I think that a plucked instrument is never 100% intonated, it is always a compromise, precisely because of its anatomy, and the ukulele has the additional hassle of having a short scale  which complicates things. To talk about this issue it is first of all important to have well understood some basic concepts about intonation and its compensation.


A string instrument is based on the principle that a string vibrates at a certain frequency (note) which depends on its length, tension and linear mass (which in turn depends on its diameter and density of the material). Once the instrument has been tuned (using the tuning pegs/machine, that act on the tension), the most practical way to vary the note of a certain string is to vary its length, shortening it by fretting it on the fingerboard. In doing so, the shorter the string, the higher the note produced will be. Bowed instruments such as violins have no frets, so the precision of the note produced is entrusted to the ear of the musician. In the plucked instruments, on the other hand, there are frets that must be positioned correctly, in relation to the position of the nut and bridge, in order to return precise notes.

Shorten the string by fretting it
The more the string gets shorter and the higher the note will be

But there is a problem: all this works well only in theory. In reality, every time the string is pressed, not only the length is changed, but also the tension. In fact, depending on its distance from the fret (action), the string is further pulled. As mentioned, the more tension we have, the higher the note will be. This means every time the string is fretted, the resulting note will always be higher than expected.


Compensation is the solution to this problem: the bridge’s saddle is positioned “a little” more distant than where it should be. In this way, every time the string is fretted, its vibrating length will be slightly longer than the theory would say.  The pitch produced will undergo a decrease, which will counteract the increase given by the more tension caused by our finger.
This “a little” value depends on other variables: the action we want to keep on the instrument, the diameter and tension of the string.
Precisely for this reason, to have a good intonation, it is often not enough to move the saddle of the bridge further back, but this must be suitably shaped in order to provide different contact points for each string.
The ukulele has a short scale and this amplifies these problems.
The ukulele has plastic strings, which also amplifies these problems.
Now you start to understand because at the beginning I was talking about compromises: just change the brand of strings (sometimes even a new set of the same brand), or decide to change the action a bit, and the intonation will no longer be perfect, so you would have to re-shape  a bit the saddle.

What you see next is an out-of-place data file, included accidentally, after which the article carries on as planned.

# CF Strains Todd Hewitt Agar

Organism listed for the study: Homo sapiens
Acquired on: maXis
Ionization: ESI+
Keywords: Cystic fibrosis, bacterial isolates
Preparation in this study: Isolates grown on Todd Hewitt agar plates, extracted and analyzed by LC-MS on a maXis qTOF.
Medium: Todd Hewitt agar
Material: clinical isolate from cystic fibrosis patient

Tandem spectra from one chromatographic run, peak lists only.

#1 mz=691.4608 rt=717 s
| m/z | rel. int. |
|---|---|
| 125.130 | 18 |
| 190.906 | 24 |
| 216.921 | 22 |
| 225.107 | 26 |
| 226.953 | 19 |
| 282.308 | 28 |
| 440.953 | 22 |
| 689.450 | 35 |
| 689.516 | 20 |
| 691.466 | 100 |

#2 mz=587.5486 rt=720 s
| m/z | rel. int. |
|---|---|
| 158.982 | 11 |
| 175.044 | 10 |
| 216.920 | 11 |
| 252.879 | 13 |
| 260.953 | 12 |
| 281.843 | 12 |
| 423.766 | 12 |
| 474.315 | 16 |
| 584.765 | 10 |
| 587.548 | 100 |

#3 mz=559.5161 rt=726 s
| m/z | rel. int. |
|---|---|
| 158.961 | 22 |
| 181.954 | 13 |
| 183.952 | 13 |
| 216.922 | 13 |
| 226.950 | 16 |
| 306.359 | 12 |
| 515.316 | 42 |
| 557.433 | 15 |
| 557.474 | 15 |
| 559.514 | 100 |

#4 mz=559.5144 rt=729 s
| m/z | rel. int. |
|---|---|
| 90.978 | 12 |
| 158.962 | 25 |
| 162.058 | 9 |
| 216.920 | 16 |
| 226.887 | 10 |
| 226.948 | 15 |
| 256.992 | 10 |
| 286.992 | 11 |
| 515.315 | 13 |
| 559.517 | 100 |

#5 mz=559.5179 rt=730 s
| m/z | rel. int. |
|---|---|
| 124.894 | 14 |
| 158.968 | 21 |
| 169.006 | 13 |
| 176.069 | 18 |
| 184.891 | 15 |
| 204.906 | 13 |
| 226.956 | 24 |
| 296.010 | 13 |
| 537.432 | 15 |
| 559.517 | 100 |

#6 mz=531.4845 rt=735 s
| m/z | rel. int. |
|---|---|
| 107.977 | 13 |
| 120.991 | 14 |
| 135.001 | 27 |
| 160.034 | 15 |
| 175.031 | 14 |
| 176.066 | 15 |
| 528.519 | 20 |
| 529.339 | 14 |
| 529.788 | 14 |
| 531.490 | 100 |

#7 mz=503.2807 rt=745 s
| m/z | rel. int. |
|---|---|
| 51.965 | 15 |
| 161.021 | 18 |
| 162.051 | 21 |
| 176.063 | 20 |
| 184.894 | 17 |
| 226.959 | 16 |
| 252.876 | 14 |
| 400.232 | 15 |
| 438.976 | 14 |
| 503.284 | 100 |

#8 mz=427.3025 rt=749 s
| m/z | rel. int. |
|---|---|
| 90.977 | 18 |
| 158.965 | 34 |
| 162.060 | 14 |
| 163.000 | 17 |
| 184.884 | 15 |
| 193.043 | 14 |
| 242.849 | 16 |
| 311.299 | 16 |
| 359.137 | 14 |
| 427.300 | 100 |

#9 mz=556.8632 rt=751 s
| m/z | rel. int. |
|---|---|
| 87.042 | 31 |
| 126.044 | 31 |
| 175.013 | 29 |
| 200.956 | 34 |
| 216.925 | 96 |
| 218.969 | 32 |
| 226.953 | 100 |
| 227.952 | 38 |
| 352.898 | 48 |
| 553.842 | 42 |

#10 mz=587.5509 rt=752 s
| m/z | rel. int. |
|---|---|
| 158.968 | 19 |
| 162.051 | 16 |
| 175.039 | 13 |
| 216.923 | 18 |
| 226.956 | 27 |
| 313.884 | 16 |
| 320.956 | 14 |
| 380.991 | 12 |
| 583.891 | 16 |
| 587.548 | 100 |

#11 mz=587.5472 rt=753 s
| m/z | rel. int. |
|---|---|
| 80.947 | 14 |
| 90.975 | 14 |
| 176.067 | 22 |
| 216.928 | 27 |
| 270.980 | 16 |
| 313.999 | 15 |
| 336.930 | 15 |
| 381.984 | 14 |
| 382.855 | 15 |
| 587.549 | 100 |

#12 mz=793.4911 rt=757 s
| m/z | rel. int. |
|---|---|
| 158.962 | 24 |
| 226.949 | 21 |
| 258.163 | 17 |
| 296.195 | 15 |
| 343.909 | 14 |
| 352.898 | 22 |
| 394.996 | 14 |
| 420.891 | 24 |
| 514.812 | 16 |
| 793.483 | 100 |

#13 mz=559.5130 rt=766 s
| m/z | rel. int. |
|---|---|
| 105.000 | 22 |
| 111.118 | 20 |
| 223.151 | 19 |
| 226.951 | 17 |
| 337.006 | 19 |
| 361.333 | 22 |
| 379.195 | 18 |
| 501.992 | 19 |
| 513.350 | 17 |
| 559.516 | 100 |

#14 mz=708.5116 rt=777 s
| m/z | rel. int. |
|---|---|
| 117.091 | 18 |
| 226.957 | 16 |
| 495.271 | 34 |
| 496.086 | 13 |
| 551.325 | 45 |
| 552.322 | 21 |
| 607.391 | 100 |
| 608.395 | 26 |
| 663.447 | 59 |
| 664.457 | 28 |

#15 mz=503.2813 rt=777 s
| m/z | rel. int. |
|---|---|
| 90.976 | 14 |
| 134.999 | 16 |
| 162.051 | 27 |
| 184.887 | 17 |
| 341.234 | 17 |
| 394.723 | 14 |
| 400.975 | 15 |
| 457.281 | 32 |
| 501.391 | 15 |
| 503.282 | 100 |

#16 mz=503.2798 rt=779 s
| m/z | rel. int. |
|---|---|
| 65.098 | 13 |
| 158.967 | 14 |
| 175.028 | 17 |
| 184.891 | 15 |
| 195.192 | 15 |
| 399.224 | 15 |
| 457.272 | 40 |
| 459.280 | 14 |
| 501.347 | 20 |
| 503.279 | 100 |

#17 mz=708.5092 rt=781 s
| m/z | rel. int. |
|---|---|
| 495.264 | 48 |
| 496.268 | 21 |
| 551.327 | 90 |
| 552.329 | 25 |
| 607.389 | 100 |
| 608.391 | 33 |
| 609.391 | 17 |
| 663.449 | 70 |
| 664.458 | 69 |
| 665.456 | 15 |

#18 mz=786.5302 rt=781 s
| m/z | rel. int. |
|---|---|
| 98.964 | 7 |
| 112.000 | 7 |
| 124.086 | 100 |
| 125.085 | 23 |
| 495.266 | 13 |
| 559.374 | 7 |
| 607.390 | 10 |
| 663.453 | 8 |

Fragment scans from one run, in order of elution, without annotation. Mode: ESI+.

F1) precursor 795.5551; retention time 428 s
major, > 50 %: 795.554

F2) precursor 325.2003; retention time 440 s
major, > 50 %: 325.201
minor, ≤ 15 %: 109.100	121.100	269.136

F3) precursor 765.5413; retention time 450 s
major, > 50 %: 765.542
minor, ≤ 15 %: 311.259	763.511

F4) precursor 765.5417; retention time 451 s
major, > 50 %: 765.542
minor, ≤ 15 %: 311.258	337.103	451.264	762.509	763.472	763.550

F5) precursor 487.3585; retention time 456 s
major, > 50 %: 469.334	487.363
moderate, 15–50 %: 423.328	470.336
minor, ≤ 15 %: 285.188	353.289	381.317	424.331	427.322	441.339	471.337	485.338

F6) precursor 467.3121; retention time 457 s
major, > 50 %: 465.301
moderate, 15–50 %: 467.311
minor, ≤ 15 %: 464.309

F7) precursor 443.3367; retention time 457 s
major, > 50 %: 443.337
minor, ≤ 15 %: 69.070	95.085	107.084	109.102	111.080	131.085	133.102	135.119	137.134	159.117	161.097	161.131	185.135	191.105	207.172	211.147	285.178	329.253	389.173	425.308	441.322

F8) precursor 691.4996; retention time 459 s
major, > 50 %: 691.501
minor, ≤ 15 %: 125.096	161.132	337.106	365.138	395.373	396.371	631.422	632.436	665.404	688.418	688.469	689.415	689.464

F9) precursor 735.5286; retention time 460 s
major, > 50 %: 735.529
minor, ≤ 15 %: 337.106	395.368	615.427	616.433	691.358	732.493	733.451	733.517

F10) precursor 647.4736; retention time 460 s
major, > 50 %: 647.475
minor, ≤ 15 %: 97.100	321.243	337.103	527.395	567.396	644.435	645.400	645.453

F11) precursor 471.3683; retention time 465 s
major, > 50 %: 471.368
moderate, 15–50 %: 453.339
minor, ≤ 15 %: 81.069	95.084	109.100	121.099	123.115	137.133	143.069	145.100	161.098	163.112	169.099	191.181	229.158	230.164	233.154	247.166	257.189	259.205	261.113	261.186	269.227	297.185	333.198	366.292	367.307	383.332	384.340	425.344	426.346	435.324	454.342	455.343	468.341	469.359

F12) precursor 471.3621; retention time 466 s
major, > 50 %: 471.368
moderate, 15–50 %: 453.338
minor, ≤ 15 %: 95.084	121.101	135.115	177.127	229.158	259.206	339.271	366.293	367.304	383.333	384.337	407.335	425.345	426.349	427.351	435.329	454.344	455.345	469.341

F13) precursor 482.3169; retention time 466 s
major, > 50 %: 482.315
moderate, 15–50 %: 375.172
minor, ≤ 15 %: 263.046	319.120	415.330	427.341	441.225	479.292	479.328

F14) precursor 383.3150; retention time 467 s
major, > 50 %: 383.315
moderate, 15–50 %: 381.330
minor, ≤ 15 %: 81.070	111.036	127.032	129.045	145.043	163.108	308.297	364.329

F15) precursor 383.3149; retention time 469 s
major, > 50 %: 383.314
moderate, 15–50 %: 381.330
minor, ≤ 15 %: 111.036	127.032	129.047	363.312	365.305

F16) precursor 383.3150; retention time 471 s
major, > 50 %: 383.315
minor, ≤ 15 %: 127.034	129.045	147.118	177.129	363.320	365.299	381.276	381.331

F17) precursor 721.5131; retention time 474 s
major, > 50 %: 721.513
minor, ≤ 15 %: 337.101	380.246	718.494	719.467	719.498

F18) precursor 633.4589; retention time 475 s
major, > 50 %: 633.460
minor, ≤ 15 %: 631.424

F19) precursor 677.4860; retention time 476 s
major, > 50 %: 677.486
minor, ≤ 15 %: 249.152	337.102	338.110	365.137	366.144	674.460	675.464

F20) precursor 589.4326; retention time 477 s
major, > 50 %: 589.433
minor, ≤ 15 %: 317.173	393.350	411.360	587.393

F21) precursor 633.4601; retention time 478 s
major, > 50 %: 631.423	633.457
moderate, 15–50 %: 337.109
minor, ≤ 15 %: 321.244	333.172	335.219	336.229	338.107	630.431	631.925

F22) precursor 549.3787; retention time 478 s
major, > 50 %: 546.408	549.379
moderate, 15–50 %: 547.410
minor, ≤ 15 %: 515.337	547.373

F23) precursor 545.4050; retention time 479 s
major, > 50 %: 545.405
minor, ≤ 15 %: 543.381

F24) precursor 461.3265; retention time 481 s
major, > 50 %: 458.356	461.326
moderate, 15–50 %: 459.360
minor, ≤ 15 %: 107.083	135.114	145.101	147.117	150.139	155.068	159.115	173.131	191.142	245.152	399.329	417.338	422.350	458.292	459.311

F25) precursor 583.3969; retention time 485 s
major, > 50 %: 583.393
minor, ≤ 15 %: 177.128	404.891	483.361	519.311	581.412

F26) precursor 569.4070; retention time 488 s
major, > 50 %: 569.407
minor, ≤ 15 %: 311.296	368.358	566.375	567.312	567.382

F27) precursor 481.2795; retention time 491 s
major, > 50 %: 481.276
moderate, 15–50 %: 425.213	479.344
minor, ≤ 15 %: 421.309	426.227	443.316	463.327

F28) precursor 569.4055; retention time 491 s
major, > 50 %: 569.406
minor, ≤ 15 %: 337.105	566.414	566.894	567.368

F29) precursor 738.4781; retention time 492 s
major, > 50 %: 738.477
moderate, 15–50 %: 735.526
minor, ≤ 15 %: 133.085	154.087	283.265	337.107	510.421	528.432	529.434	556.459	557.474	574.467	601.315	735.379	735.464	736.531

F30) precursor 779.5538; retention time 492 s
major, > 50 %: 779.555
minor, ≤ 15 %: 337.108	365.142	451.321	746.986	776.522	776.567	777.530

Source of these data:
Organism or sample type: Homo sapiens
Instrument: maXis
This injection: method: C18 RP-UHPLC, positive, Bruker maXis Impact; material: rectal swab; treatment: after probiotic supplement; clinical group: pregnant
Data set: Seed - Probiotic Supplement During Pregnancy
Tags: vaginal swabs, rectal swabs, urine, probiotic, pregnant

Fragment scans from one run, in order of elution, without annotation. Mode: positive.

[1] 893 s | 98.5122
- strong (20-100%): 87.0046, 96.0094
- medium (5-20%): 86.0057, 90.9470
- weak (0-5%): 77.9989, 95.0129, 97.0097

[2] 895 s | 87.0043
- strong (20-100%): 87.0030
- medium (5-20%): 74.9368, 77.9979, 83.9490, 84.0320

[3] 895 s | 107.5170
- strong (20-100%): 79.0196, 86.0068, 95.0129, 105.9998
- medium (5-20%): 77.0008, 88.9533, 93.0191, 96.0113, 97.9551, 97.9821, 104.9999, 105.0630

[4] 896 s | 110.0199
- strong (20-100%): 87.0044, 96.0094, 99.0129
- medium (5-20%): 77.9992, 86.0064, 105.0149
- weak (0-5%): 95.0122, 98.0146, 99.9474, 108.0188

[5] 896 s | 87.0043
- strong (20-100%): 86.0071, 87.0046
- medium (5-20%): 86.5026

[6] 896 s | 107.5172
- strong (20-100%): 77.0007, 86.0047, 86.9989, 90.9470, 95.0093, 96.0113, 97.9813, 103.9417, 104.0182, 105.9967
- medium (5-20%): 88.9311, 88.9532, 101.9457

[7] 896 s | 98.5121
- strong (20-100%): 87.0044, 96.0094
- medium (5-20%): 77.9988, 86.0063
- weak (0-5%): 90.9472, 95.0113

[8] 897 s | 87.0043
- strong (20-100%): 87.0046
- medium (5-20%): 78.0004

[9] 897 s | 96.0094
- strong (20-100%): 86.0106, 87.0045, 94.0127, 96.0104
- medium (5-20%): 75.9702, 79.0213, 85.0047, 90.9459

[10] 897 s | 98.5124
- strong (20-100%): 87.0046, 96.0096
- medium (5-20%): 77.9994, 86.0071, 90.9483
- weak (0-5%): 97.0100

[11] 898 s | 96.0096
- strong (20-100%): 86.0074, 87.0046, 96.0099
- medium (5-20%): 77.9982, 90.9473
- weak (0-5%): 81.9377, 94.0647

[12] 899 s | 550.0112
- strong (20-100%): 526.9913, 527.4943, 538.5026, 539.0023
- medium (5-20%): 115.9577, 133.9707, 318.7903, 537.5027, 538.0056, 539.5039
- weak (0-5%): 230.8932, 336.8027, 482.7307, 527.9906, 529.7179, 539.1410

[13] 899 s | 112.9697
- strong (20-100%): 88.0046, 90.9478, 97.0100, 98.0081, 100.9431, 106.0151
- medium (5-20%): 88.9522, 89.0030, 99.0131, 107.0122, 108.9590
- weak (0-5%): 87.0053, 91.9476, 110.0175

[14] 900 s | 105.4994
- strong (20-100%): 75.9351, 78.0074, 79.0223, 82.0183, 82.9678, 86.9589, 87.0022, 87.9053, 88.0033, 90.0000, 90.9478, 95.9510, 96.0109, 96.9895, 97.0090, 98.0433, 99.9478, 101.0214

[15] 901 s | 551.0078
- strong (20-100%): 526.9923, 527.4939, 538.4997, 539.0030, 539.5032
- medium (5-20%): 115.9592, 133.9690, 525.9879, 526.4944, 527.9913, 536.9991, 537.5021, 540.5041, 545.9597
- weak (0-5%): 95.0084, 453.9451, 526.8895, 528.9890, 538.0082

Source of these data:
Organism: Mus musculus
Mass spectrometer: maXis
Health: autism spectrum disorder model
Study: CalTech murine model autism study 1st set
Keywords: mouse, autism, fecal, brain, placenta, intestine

Now, why did I tell you about compensation and its problems?
In the development of my Elettrico and UFOS models, I wanted to offer the possibility of adjusting the intonation in a quick and effective way, even without particular skills or tools.
In electric guitars and basses the problem was solved by designing bridges capable of regulating the compensation and action of each individual string, but unfortunately these are not applicable to instruments that use an undersaddle piezo sensor as an amplification system (i.e. all electric ukuleles with plastic strings).
The reason is simple: sensors of that kind must be positioned under the standard single saddle to pick up the vibrations of the strings. Electric guitar style bridges are incompatible with that kind of piezos.


UFOS Antica Ukuleleria Electric Ukulele

Ghost saddles solve this problem. Each of them has a small piezoelectric sensor inside, and this allows you to collect the signal of each string separately.
Each saddle can be adjusted at best by setting the compensation (moving them back and forth) and the action (up and down) of each individual string, simply by using an Allen key.
I had to design a new kind of bridge compatible with these saddles (originally thought for the various commercial bridges available for electric guitars), in order to be able to use them on my ukuleles. The wiring is very simple, the 4 separate signals of each module are mixed into a single signal and then sent to the output jack (in the case of UFOS) or to a potentiometer for the volume and then to the output jack (in the case of the Elettrico).

This system allows you to re-adjust the intonation with simplicity, and without the intervention of a luthier, whenever the need arises: when changing the strings, if you want to switch from High G to Low G, or if you want to change the action of the instrument.
A good side effect of this system is also the increase in homogeneity of the volumes of the various strings. In traditional piezo undersaddle systems the volume of the strings can be unbalanced due to a number of reasons: saddle movements, not perfect flatness of its base or bridge slot, sensor issues or due to the cable / effects / amplifier chain. Many of these problems are canceled by using the Ghost Saddle system.

Obviously this will not change the world of the ukuleles, we have lived very well so far even without the security of having 100% intonated instruments every single time, however I am happy to have applied this method and I’m satisfied with the result.


The Dang-o-meter is  a scientific instrument capable of quantifying the amount of annoyance, screams, anger that has come up during a particular innovation. I use it to give an analog value to the degree of difficulty to the various experiments that you find in the Research and Development section.

The result in this case is:


Thanks for reading and see you to the next experiment!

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